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Mayan Deforestation and Drought

Posted: Tue Jan 31, 2012 7:13 pm
by edfrank
Mayan Deforestation and Drought
http://earthobservatory.nasa.gov/IOTD/v ... c=eoa-iotd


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Sometime during the ninth century A.D., an apparently prosperous Mayan society collapsed within decades. Why? Could the collapse of the Mayan civilization be a warning to us today?

One possible explanation for the downfall is drought. Central America is naturally prone to drought, but one recent study suggests that Mayan activities may have deepened the dry conditions. In an effort to sustain one of the highest population densities in history, the Mayans transformed the land. They removed nearly all of the forest and replaced it with agricultural land. The top map shows how little native forest (dark green) remained at the end of the Mayan period.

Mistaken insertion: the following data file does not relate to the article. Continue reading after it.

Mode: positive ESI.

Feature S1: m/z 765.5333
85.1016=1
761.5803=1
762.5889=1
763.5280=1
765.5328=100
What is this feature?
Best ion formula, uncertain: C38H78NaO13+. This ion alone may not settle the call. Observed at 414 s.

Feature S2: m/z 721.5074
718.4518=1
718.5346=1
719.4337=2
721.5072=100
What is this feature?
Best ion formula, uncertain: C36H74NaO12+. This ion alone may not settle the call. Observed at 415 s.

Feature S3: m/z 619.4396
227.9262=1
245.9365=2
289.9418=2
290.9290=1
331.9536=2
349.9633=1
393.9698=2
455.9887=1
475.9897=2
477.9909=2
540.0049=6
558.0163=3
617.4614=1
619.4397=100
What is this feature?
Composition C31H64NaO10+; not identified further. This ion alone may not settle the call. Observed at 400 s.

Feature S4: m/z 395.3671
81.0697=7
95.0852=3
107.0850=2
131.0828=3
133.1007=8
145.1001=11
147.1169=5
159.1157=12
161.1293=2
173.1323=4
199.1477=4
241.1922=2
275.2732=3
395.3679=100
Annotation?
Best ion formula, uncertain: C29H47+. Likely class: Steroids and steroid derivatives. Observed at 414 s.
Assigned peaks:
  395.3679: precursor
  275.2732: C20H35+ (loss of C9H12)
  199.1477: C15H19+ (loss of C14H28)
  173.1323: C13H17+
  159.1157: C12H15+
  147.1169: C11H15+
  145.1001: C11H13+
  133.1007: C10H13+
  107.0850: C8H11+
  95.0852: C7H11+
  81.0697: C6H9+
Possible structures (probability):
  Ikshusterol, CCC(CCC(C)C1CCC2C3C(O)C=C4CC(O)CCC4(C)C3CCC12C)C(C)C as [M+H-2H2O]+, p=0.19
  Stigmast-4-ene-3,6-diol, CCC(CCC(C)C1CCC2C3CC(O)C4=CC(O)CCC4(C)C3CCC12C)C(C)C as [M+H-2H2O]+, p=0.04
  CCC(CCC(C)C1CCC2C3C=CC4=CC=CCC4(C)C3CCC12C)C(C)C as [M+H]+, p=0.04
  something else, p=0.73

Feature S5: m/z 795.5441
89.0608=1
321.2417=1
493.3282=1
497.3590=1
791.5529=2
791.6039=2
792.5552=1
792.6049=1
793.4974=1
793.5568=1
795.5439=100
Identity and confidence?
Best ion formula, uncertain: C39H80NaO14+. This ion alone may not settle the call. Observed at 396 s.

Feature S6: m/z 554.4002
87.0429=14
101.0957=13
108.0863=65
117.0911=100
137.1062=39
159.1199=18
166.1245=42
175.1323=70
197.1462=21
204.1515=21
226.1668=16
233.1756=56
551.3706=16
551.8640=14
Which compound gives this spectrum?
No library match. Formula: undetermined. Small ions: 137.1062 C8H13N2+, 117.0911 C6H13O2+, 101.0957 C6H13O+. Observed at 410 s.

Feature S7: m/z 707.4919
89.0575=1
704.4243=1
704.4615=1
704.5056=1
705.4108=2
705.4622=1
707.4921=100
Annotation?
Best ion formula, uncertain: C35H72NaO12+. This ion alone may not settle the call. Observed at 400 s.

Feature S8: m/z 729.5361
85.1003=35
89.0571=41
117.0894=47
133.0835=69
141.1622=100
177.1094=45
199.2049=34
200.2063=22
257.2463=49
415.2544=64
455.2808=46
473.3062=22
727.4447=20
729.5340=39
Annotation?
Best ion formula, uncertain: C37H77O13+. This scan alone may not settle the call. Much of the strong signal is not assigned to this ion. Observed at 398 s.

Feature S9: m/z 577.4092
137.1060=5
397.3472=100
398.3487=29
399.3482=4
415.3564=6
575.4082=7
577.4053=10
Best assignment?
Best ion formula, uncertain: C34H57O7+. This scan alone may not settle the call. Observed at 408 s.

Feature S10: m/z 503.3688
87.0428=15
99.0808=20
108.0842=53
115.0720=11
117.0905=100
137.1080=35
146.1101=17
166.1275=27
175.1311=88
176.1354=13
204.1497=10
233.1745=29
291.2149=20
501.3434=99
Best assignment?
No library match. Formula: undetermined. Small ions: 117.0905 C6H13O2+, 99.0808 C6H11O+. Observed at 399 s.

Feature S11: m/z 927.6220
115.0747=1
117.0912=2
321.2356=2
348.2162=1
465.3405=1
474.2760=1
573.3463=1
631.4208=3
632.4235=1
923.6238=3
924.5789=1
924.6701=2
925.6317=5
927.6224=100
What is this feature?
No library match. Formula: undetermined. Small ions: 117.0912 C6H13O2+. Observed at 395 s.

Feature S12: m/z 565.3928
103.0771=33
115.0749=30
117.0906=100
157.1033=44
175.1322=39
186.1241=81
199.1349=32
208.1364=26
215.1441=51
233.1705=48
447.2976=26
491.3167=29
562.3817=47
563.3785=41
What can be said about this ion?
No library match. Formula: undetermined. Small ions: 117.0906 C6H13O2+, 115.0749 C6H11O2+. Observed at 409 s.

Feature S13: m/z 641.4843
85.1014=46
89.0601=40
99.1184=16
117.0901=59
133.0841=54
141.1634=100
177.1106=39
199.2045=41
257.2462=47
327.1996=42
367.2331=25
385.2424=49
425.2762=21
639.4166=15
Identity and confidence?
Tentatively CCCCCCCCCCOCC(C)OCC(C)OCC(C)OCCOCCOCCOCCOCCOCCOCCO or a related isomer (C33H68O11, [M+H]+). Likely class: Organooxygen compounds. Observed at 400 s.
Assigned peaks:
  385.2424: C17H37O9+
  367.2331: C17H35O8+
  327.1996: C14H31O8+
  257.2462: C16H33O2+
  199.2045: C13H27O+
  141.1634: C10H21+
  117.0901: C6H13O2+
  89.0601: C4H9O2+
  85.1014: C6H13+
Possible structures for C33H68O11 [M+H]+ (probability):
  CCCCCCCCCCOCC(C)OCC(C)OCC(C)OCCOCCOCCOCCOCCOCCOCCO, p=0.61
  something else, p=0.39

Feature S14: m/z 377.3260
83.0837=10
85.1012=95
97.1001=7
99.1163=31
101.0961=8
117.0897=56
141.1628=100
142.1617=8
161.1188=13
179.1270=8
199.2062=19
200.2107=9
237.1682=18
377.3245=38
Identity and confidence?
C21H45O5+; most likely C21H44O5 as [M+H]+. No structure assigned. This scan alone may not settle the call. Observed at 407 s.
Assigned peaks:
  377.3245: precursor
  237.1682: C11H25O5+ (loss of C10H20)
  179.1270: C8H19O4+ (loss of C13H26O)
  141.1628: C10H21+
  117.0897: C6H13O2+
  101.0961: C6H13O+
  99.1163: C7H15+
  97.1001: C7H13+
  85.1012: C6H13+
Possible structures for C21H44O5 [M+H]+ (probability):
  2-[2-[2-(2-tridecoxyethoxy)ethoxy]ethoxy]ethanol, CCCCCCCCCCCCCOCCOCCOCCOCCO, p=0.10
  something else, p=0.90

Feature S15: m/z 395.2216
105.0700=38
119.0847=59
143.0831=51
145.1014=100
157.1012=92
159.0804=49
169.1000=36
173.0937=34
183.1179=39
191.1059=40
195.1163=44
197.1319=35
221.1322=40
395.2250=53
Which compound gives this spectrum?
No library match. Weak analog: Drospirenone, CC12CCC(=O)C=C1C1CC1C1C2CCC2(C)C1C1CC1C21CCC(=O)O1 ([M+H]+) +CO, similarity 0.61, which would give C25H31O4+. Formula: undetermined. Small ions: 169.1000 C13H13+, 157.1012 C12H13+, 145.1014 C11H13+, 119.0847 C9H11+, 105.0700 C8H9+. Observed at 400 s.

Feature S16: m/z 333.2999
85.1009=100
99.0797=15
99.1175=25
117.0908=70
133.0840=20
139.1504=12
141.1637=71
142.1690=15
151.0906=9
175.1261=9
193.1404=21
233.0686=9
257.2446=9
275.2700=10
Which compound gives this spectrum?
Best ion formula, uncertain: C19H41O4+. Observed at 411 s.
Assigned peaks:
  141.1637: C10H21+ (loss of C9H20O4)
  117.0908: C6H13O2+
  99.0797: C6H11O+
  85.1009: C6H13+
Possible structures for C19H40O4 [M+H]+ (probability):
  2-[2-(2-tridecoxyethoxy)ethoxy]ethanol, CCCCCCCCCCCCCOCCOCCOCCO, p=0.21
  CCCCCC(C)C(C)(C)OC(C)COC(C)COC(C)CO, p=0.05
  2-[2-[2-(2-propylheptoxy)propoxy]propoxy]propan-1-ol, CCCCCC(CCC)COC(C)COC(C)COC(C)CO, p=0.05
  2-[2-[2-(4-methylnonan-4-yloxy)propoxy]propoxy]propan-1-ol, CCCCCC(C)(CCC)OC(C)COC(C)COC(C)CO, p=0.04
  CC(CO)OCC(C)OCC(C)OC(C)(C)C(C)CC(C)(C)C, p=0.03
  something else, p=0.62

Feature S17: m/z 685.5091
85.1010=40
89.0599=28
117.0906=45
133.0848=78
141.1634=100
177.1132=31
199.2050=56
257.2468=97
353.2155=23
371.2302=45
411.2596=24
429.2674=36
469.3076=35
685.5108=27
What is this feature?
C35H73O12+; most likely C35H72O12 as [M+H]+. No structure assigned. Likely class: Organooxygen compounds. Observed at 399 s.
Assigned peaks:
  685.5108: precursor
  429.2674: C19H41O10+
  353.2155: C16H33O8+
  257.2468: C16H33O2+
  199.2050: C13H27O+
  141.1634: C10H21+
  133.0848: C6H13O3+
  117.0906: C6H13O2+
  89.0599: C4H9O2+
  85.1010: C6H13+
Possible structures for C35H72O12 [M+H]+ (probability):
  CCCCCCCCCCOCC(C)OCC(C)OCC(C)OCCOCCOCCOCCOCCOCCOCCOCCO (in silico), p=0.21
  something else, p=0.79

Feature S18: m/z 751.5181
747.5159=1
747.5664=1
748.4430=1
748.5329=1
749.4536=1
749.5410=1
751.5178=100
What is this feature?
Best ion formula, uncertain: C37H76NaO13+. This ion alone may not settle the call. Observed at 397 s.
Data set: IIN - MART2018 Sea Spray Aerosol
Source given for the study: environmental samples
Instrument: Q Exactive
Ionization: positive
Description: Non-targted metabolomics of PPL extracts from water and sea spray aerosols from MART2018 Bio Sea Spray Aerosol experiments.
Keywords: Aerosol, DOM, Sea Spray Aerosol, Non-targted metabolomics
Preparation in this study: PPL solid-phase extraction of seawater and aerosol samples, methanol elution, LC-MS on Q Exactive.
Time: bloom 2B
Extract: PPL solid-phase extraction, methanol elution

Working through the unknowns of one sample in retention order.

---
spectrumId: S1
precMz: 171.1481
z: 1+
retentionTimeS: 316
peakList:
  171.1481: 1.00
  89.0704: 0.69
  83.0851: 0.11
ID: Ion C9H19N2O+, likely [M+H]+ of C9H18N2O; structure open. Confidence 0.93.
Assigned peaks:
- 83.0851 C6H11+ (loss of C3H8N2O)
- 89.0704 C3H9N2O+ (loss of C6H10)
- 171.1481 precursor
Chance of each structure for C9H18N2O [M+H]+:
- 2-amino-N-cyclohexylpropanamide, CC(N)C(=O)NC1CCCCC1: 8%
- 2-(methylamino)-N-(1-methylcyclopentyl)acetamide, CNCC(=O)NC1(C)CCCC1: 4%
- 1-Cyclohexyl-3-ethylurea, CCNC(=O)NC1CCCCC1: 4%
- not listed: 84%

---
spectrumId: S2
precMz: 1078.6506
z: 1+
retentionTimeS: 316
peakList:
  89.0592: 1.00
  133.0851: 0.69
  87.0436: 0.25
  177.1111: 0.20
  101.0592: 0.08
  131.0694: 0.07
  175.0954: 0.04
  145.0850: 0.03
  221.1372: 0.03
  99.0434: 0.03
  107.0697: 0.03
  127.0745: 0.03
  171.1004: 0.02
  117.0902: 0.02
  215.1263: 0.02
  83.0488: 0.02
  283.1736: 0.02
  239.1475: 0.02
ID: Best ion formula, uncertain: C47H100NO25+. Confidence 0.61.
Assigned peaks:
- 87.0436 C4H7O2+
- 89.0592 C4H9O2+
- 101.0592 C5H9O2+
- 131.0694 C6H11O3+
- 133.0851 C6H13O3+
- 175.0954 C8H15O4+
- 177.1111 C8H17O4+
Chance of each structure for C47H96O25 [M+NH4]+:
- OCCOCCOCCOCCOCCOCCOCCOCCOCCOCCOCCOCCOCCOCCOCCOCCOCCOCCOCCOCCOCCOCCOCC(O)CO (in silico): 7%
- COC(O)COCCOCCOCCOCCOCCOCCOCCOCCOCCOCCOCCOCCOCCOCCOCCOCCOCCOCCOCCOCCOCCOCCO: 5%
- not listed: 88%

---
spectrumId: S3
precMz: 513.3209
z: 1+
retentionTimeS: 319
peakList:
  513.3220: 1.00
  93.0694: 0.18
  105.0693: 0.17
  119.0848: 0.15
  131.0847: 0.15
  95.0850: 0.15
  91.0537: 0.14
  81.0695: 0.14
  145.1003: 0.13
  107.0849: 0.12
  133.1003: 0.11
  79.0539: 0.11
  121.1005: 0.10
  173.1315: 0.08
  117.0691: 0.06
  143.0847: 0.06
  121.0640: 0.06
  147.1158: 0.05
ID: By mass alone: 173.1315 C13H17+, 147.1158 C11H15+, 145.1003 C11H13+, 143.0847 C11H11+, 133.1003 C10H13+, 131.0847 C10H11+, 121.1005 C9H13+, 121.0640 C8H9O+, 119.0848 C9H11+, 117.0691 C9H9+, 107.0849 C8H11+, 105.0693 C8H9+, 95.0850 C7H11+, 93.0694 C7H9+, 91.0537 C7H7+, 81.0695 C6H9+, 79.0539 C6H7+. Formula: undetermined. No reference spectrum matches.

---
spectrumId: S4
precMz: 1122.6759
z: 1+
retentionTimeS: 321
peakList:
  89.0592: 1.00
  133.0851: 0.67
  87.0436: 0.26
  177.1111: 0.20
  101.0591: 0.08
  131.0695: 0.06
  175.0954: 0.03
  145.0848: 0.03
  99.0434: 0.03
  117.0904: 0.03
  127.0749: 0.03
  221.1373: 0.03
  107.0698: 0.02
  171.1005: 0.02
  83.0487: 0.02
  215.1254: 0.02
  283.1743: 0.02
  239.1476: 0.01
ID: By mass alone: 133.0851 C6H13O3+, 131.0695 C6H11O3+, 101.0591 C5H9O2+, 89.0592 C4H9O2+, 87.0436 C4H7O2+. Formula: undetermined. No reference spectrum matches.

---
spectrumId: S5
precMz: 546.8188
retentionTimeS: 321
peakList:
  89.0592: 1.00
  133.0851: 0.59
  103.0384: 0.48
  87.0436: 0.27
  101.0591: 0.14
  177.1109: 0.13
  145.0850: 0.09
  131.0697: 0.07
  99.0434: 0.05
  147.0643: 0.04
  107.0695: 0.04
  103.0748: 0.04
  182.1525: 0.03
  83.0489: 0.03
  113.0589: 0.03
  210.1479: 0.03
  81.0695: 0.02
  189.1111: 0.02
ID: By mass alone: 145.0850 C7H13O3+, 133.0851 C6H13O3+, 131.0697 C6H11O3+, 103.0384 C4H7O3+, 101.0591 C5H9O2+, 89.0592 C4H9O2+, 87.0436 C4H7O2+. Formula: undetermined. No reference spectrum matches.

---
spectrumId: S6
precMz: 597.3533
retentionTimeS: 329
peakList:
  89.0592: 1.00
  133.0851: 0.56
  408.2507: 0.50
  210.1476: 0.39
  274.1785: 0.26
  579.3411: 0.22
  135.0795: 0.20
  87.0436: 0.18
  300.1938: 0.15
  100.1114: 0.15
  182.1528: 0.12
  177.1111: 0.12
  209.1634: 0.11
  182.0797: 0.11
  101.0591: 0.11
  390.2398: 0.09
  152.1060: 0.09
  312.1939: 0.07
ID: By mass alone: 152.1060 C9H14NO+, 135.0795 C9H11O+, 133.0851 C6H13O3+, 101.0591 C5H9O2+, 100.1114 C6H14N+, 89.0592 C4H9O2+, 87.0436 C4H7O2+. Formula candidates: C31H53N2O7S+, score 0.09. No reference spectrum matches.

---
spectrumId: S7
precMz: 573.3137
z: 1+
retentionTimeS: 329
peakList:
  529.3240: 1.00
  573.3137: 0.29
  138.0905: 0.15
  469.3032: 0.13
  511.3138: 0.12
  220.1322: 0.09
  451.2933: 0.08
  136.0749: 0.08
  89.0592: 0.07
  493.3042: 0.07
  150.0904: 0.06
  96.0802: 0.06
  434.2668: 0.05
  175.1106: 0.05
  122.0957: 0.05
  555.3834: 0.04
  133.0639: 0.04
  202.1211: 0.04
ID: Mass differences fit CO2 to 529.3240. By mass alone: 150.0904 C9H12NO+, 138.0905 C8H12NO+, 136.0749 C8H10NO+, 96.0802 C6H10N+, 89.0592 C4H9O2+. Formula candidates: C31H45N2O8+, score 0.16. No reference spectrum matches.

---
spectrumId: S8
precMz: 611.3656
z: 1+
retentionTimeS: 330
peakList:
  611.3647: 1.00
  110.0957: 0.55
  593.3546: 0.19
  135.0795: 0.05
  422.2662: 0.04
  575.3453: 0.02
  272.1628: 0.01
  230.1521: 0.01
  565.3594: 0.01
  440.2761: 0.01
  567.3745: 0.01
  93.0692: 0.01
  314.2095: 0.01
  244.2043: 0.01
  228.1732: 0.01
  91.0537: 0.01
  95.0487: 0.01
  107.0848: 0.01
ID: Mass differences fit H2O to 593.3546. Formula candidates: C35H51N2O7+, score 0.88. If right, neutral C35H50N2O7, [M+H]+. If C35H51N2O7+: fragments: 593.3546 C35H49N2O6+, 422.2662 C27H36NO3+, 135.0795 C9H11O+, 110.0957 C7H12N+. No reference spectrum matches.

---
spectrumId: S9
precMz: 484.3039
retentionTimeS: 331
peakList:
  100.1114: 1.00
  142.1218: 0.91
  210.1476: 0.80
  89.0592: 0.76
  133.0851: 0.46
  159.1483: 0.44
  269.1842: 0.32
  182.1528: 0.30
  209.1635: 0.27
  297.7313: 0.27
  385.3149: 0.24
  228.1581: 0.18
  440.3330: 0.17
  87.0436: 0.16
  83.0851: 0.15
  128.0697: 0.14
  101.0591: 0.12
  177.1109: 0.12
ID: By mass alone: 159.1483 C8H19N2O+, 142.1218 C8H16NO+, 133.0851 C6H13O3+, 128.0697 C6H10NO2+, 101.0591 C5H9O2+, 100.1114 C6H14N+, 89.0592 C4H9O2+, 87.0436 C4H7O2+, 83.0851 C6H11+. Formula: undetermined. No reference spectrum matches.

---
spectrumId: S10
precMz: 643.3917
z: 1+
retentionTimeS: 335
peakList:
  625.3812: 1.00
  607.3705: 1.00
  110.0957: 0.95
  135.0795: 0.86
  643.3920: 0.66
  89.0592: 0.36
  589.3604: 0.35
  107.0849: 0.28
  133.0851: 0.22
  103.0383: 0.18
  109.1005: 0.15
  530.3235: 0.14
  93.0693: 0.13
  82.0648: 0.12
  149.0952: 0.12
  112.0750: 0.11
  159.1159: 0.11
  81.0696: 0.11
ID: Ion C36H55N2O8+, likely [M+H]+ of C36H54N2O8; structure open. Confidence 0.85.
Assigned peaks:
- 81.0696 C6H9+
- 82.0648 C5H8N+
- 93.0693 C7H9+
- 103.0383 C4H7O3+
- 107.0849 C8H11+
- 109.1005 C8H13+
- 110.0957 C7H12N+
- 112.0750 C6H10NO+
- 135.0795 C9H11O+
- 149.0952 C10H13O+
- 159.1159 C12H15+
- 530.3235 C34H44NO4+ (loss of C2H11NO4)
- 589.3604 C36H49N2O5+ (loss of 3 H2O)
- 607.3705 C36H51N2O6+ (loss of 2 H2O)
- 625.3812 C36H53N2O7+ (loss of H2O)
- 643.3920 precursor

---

By cutting down the forest, the Mayans essentially changed their local climate. When NASA scientist Ben Cook examined Mayan land use in the Goddard Institute for Space Studies general circulation model, he found that the climate was warmer and drier during the rainy season (June, July, and August) than it would have been had natural forest remained in place. Though deforestation didn’t cause a drought, it amplified natural droughts when they occurred. The center and lower images illustrate the change. Places that are drier (brown) and warmer (red) than normal correspond to areas where the forest had been cleared.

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